Talk:Plan for dynamic types in HamsterSpeak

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The Mad Cacti: Replies to some comments which don't really need to clog up the plan:

  • 2D array access to graphics would probably require a copy-on-write optimization for the sprite cache.

I expect copy-on-write will be used for most/all objects, but copying the sprite buffer to create a new sprite would be different from this (a special case?). I suspect function pointers will be needed...

  • Use of sequences indexed with constants gets pretty messy in Euphoria
    • Is it worthwhile to keep working in euphoria? A reimplementation in another language (FreeBasic? Python?) might not be as much work as it first appears.

I didn't mean that it would be annoying to implement in Euphoria, I meant that Euphoria shows that syntax for real structs is much nicer than just using arrays and constants. I don't actually think any of this would be too difficult to add to HSpeak as long as we choose a simple way to deal with [] (but it will surely mean HSpeak getting even messier). I am annoyed with how long it takes to compile though, and couldn't see any obvious improvements with the tracer.

  • Bob the Hamster: Hspeak is currently horribly over-lenient about allowing punctuation characters in names. a script name or variable name is currently allowed to contain brackets-- fortunately I am pretty sure that nobody actually does such a silly thing just because I was silly enough to make it possible.

Though Fyre likes to point out that when exporting .hsi files [ and ] are stripped from names

Bob the Hamster: I think changing the way that symbols are lexed would be great. The only reason that hspeak currently inserts commas all the heck over the place is because back when I originally wrote it, I didn't know any better. Making [brackets] and operators not do that would be great. The only place that comma-flexibility is really important for backcompat is for (parenthesis) (er, I mean ,(,parenthesis,),)

The Mad Cacti: Backcompat? I'm confused, what are you talking about? Not improving the code, it seems, but reducing what HSpeak allows? Would you like to see a difference between foo(a,b) and foo(a,,b)? I guess I don't remember seeing anyone use too many commas.

After obversing other people leave out commas around parentheses, I'm guilty of sometimes doing the same as a joke

Bob the Hamster: I guess what I mean is that making foo(a,b) differ from foo(a,,b) would probably break amazingly few scripts since nobody ever really does that even though it is allowed. But making if(condition), then, begin differ from if(condition) then, begin would break a huge number of scripts, since we have widely circulated example code with both comma styles. Of course, it is not like we need to change the way commas are parsed. [brackets] can be parsed in a smarter way without any modifications to the way commas are parsed.

NeoTA: This is getting to be so ambitious, I must suggest you use git somehow; because it makes branching cheap and easy, versus svn (in which branching is slightly less painful than walking across hot coals barefoot.)-- IMO developing major features in a separate branch is important for avoiding build brokenness and inappropriate side-effects on people who aren't developing on it. Git also addresses the problem which has come up for OHR before with committing things 'to have them recorded' before they were really properly tested, and needing to revert those changes a few days later. (all commits are local, since git is a distributed version system; you then have plenty of time to review and revise them before pushing to the 'master' repository (if you're an authorised developer) or making a patch with 'git format-patch' and attaching it to a bug report. provides a really good synopsis. One thing I have really appreciated in my development of NOHRIO (release due, btw, once normal internet service is reconnected here and I can update the gitorious repo with local changes), is the ability to commit very selectively using git add -i (interactive), ie. select chunks of a changed file to commit, so you can carefully divide commits meaningfully rather than messily finding you committed some changes that are completely unrelated to your log message.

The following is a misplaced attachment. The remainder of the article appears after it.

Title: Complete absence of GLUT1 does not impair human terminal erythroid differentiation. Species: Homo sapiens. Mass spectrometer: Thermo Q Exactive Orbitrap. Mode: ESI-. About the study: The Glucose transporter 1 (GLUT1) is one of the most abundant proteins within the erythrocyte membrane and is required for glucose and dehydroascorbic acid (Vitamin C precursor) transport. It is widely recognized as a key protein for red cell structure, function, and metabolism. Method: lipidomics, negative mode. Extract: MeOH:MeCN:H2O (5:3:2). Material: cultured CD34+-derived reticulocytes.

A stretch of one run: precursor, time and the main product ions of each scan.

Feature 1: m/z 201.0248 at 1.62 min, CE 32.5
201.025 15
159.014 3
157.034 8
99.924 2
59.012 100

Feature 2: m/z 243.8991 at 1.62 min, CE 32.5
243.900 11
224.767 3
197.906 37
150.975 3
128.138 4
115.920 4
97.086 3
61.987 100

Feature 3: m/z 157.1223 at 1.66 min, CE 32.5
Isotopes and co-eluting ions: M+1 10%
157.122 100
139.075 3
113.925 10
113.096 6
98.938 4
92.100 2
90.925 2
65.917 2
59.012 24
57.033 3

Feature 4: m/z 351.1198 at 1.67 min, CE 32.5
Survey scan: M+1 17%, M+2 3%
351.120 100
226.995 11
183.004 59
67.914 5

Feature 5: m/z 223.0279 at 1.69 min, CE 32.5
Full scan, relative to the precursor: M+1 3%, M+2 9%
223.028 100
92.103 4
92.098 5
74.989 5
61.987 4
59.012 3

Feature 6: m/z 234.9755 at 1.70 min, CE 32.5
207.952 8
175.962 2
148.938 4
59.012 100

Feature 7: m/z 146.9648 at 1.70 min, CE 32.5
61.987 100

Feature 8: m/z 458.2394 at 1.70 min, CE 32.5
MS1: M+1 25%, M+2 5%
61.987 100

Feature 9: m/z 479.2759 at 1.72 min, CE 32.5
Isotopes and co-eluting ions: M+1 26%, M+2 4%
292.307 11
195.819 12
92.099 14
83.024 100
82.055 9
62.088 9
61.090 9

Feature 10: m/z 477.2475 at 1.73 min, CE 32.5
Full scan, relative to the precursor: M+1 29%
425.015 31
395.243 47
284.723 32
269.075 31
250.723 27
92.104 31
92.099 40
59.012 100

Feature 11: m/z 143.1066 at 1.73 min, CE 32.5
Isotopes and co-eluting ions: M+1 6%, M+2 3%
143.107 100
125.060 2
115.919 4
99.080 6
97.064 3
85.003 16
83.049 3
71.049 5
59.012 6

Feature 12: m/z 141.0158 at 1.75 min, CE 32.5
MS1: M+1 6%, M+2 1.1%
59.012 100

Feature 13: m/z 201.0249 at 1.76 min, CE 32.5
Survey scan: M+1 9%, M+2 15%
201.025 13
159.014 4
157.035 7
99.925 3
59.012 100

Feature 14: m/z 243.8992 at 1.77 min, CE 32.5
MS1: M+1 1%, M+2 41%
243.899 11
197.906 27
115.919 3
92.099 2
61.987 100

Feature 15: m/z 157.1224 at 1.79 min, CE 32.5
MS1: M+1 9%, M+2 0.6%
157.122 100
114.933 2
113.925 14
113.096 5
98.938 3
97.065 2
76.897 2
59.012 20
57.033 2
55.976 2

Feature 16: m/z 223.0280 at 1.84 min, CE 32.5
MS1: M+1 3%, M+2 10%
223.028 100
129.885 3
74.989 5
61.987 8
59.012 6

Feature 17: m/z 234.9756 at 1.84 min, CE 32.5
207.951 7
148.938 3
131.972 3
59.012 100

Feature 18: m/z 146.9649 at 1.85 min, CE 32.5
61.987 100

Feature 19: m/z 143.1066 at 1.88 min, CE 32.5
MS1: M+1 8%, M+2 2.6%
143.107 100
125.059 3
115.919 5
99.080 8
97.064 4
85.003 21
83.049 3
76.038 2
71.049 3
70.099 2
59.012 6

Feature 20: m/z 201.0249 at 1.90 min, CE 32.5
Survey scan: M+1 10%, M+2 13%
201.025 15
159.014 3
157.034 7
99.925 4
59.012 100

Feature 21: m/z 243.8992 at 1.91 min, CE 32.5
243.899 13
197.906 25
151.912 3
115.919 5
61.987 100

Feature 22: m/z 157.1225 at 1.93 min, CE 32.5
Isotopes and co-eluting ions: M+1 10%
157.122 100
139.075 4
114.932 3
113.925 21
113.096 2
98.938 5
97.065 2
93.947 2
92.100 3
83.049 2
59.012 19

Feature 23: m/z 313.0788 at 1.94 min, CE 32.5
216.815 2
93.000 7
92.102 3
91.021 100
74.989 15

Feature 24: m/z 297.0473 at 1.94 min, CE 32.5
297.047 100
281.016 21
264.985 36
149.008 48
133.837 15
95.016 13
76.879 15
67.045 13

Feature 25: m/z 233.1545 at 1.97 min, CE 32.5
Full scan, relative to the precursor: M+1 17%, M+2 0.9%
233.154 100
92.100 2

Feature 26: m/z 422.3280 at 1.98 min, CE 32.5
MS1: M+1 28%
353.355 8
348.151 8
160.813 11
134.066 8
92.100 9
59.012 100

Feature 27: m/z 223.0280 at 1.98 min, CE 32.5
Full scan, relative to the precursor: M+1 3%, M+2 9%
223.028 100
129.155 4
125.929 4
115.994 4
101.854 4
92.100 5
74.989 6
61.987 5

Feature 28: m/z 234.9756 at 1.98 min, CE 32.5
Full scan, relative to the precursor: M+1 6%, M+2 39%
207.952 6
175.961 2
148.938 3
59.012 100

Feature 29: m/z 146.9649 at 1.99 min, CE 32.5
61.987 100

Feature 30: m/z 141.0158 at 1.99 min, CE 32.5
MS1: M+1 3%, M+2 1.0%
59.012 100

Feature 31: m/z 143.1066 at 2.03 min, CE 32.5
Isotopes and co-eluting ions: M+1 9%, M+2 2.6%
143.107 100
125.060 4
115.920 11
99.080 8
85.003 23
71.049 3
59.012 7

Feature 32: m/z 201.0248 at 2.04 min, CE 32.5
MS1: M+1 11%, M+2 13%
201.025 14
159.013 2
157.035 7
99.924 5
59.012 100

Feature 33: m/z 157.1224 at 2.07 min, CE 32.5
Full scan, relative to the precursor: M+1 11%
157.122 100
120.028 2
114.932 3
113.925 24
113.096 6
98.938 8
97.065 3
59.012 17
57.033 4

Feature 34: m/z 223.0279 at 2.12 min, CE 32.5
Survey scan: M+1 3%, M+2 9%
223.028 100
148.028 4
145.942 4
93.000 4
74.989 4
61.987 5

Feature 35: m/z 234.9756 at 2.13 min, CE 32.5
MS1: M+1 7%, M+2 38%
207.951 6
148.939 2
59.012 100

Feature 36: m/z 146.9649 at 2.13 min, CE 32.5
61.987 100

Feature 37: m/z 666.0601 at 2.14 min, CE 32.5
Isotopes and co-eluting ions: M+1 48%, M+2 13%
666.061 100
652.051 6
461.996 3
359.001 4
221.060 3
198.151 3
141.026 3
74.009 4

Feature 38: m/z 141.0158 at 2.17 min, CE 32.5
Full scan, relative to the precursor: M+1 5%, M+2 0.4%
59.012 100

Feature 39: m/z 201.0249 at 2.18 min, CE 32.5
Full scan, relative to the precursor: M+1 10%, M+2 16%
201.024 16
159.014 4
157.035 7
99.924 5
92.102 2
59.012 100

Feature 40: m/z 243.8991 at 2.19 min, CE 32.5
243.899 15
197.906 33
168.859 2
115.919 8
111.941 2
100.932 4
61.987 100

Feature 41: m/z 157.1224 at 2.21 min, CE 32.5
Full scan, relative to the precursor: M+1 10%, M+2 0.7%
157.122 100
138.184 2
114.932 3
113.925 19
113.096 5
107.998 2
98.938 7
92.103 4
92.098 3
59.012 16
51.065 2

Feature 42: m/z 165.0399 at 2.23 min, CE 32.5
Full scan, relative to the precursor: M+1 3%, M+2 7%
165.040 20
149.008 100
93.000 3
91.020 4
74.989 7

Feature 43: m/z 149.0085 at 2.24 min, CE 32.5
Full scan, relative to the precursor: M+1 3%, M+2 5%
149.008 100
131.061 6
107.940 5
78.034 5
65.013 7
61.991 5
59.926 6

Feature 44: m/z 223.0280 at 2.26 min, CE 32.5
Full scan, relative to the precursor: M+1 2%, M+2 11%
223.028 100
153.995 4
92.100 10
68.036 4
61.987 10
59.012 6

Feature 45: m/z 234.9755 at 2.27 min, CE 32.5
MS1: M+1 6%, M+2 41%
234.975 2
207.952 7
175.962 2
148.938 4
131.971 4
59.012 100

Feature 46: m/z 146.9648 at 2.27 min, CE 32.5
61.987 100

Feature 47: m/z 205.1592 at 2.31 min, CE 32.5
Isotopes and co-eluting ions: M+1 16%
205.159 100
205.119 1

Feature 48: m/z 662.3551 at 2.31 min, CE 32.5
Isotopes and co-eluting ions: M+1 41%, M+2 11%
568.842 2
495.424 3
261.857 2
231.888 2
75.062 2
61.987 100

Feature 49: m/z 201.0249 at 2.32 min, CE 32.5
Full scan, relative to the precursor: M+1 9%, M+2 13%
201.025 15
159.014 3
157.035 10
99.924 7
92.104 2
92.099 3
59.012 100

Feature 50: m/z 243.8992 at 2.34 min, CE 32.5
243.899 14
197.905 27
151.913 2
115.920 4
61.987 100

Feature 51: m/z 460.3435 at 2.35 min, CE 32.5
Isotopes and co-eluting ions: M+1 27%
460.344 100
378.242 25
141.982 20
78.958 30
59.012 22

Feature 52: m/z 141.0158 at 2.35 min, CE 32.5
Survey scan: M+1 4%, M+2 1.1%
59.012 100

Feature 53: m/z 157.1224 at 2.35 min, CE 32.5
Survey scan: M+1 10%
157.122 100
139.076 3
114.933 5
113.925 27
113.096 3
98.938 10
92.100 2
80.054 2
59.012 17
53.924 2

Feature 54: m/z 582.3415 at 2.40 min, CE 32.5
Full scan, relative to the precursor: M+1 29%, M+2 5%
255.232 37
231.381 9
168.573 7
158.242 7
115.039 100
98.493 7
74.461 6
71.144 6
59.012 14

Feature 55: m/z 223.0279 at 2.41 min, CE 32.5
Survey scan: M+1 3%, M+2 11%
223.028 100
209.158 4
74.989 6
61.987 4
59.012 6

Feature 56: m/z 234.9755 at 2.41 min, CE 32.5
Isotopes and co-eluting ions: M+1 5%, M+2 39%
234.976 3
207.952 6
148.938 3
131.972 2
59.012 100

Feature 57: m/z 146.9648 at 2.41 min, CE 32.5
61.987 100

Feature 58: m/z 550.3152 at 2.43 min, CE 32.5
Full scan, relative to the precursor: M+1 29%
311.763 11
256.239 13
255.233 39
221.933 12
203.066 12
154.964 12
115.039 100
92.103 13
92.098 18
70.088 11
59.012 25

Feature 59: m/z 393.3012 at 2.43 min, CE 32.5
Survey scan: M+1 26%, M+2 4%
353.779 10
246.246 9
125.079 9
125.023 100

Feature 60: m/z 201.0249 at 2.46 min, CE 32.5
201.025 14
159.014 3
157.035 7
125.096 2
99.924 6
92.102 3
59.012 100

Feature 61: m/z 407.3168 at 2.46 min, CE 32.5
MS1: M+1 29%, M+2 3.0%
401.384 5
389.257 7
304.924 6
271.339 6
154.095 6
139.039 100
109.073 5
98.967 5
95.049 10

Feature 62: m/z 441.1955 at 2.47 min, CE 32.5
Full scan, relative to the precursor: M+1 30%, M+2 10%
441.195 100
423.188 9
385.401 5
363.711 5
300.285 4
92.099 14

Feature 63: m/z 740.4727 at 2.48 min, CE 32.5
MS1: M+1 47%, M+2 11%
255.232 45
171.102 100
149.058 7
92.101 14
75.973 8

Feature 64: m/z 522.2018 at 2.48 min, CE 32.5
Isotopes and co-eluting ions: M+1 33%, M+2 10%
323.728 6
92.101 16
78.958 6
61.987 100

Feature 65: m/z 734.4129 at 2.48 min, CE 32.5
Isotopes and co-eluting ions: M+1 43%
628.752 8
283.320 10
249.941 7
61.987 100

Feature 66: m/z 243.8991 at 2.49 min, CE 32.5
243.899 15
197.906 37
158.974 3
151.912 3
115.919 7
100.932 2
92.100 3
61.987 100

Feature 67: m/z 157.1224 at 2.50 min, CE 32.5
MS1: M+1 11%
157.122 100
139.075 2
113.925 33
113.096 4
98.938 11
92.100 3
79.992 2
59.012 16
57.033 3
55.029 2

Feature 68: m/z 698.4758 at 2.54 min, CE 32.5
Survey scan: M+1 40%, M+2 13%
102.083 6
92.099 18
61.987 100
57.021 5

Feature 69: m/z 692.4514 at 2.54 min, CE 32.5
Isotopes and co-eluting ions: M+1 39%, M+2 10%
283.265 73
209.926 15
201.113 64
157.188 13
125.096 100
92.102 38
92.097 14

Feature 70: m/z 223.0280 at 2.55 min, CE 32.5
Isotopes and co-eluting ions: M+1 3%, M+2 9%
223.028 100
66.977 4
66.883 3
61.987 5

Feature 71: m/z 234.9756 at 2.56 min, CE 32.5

I'm willing to setup a git mirror of ohrrpgce SVN on if people think this idea is worth looking at... that would make it easy to play around and sneee how it would work without expending any significant effort. (I've already got a working local import of ohr SVN on my normal PC, that's why I'm confident here.)

Bob the Hamster: While I would like to keep the master repository in subversion as it is now, I think it would be great to provide a svn<->git bridge. If you do that, add it to the source page.

NeoTA: done. Notably the git page does not yet describe how to branch (git branch mybranch;git checkout mybranch) or merge (usually you would 'git checkout master; git merge mybranch'). I wasn't sure whether this was at the same complexity level as the other commands described. Anyway describes basic branching and merging.

Array assignment / data copying[edit]

Neo: I've just noticed a gap in the specification:

assigning a whole array. That is, in NumPy terms I don't mean

a = b

(which just makes a refer to b; a:= b in current HSpeak terms)

but rather

a[:] = b

(which overwrites the entire contents of a with all the data from b, assuming they are of compatible shapes.)

IMO this functionality is something you will need for sure if you introduce arrays, more than, say, things like multi-indexing (or the presumable consequent ability to do partial overwrites quickly). However, we shouldn't necessarily introduce syntax for this; maybe just a copy (a, b) function ( is so relevant.)

The Mad Cacti: You're quite right. I've left most of the basics semantics of arrays unspecified because I'm uncertain about just how copying vs. referencing should work in general (which should be the default?), although what I'm actually worried about is strings. Another question is whether to have special support for multidimensional arrays.